Some like Shellenberger have the courage and profile to stand up to this ill-educated, ill-bred mob and prevail. But for the average person, including academics, it’s flat-out terrifying. So they stand mute and trembling as the tumbril passes by.
It’s big news when somebody prominent apologizes for being badly wrong on a major public matter, promises to do better going forward and urges others to do the same, right? Unless the person commits heresy like, say, Michael Shellenberger.
In case you missed it, and they did their best to make sure you did, Shellenberger is an excruciatingly woke environmentalist and progressive. By his own account “At 17, I lived in Nicaragua to show solidarity with the Sandinista socialist revolution. At 23 I raised money for Guatemalan women’s co-operatives. In my early 20s I lived in the semi-Amazon doing research with small farmers fighting land invasions. At 26 I helped expose poor conditions at Nike factories in Asia.”
His environmentalist credentials are equally solid beginning with raising money for Rainforest Action Network at 16. But in cancel culture, all that is solid melts into air … with a little help from a match. Including Shellenberger’s remarkable cri de coeur in Forbes starting “On behalf of environmentalists everywhere, I would like to formally apologize for the climate scare we created over the last 30 years. Climate change is happening. It’s just not the end of the world. It’s not even our most serious environmental problem.”
Sorry. Did I say “in Forbes?” Alas, if you go there now you get a terse “This page is no longer active. We regret any inconvenience.” In the fast-vanishing spirit of fair play, I contacted Forbes to see if it was just a technical glitch. Nyet, tovarisch.
Their initial wary response asked “the angle of your column” and suggested “a brief call for us to connect.” I retorted that “the ‘angle’ of my column has no bearing on the reasons for your decision” and asked bluntly “Was it because you discovered a factual error? Because of protests from subscribers? Because of protests from within the organization? Because something in it struck you as legally problematic? It’s a pretty major decision. I assume someone fairly senior in the organization took it, and that this person knows why. Please ask them, and tell me what they said.”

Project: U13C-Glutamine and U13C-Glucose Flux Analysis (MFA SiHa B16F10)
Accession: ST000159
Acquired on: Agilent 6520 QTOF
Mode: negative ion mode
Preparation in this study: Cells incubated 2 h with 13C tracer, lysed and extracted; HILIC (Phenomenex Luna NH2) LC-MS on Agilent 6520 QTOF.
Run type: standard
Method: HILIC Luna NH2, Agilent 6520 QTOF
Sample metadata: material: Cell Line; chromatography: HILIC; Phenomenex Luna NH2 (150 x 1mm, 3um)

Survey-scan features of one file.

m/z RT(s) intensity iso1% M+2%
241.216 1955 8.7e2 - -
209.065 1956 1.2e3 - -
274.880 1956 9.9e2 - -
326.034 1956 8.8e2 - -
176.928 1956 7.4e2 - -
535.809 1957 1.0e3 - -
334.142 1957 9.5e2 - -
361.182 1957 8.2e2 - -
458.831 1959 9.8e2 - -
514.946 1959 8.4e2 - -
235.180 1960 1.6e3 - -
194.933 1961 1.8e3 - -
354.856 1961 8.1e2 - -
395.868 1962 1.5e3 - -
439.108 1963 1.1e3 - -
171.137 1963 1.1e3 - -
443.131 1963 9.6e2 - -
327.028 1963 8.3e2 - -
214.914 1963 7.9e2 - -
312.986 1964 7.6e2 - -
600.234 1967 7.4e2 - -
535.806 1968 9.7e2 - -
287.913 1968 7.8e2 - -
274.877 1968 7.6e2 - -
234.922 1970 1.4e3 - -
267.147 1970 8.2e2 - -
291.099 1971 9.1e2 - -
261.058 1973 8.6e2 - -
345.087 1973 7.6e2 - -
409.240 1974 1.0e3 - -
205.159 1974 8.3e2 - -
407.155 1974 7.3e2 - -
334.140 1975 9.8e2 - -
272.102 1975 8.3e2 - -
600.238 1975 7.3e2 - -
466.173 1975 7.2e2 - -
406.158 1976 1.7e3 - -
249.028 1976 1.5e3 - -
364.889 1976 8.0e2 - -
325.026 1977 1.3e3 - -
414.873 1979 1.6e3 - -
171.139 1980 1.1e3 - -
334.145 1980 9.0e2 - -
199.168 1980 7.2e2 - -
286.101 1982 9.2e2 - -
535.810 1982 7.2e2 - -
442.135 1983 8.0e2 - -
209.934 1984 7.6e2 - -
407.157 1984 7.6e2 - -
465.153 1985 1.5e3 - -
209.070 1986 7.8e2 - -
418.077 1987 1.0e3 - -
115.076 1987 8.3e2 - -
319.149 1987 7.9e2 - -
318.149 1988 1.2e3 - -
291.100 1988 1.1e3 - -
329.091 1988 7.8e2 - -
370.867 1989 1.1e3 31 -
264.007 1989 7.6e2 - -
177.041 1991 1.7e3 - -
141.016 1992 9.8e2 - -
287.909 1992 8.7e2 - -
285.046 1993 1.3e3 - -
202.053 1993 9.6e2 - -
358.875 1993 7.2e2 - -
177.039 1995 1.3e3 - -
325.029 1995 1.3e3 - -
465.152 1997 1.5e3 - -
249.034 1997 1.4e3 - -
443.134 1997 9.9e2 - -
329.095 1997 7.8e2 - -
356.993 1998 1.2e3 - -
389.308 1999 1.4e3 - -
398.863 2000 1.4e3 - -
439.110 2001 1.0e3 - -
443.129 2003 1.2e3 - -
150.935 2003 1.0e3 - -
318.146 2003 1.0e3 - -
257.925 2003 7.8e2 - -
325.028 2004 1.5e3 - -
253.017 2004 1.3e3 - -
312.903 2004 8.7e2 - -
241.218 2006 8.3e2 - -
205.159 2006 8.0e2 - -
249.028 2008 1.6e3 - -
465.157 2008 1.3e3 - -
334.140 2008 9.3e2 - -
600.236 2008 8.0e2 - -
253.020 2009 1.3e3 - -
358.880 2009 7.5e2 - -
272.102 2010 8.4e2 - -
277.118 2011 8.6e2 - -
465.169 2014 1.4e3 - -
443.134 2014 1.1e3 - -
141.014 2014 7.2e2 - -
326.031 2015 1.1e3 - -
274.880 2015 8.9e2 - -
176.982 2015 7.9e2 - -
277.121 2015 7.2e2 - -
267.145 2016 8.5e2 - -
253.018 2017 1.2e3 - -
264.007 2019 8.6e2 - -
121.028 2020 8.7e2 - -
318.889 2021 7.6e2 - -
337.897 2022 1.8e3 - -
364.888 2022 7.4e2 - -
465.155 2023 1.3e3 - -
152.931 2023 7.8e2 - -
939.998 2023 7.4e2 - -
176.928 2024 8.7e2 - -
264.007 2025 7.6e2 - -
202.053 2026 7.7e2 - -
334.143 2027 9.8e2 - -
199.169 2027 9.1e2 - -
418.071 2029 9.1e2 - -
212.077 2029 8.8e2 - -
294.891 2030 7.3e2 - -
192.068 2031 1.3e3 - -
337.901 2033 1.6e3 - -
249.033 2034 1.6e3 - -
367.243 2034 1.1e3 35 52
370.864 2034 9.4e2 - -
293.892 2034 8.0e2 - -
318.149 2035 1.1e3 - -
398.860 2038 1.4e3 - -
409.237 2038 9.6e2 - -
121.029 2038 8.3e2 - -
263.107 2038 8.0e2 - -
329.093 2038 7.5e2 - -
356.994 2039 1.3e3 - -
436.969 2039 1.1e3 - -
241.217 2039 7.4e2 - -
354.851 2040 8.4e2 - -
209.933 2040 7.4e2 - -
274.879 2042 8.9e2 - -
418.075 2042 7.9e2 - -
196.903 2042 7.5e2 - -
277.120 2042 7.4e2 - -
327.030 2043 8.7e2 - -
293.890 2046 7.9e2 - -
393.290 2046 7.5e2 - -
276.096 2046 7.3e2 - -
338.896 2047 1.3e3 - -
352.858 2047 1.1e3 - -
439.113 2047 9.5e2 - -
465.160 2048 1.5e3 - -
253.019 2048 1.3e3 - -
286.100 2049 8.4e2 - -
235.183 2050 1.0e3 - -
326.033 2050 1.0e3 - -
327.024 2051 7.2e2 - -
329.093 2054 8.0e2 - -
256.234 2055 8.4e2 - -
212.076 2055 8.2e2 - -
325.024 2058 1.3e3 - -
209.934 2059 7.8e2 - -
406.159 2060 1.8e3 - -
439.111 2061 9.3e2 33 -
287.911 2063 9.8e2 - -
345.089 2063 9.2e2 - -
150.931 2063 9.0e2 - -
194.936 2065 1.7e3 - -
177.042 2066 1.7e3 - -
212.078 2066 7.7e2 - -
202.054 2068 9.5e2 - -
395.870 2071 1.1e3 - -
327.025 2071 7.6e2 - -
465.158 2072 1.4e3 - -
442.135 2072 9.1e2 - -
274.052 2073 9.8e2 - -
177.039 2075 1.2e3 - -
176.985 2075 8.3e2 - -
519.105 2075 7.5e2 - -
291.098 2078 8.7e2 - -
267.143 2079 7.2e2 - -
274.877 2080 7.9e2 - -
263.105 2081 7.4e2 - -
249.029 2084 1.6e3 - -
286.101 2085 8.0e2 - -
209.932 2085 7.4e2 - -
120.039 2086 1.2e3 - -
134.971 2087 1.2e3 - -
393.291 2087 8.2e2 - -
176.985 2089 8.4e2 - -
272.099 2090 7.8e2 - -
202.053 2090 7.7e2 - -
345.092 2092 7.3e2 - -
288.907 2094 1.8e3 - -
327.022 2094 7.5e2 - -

Their reply, which would make a seasoned politician or bureaucrat blush, read, in its entirety, “You can attribute the below statement to a Forbes spokesperson. Forbes requires its contributors to adhere to strict editorial guidelines. This story did not follow those guidelines, and was removed.”
I responded tartly: “Thanks. But obviously this statement raises fresh questions, particularly: 1. Which guidelines did it not follow? 2. In what way did it not follow them? 3. How often do you remove a story for violating those guidelines?”
As you may imagine, that inquiry went down the memory hole. I won’t say I became a non-person because I think I was one already. But Shellenberger sure did.
Except he didn’t, because for all its faults the internet is a really lousy place to hide things. People archived the piece (here for instance). And Shellenberger’s new book, Apocalypse Never, is Amazon’s “#1 Best Seller in Climatology.”
Since you can read it for yourself despite Forbes’ craven hypocrisy, I won’t spend much time on the column’s contents, including statements like “Climate change is not making natural disasters worse.” But let me quote one highly pertinent part.
“Until last year, I mostly avoided speaking out against the climate scare. Partly that’s because I was embarrassed. After all, I am as guilty of alarmism as any other environmentalist. For years, I referred to climate change as an ‘existential’ threat to human civilization, and called it a ‘crisis.’ But mostly I was scared.”
Yes. Scared. “I remained quiet about the climate disinformation campaign because I was afraid of losing friends and funding. The few times I summoned the courage to defend climate science from those who misrepresent it I suffered harsh consequences. And so I mostly stood by and did next to nothing as my fellow environmentalists terrified the public.”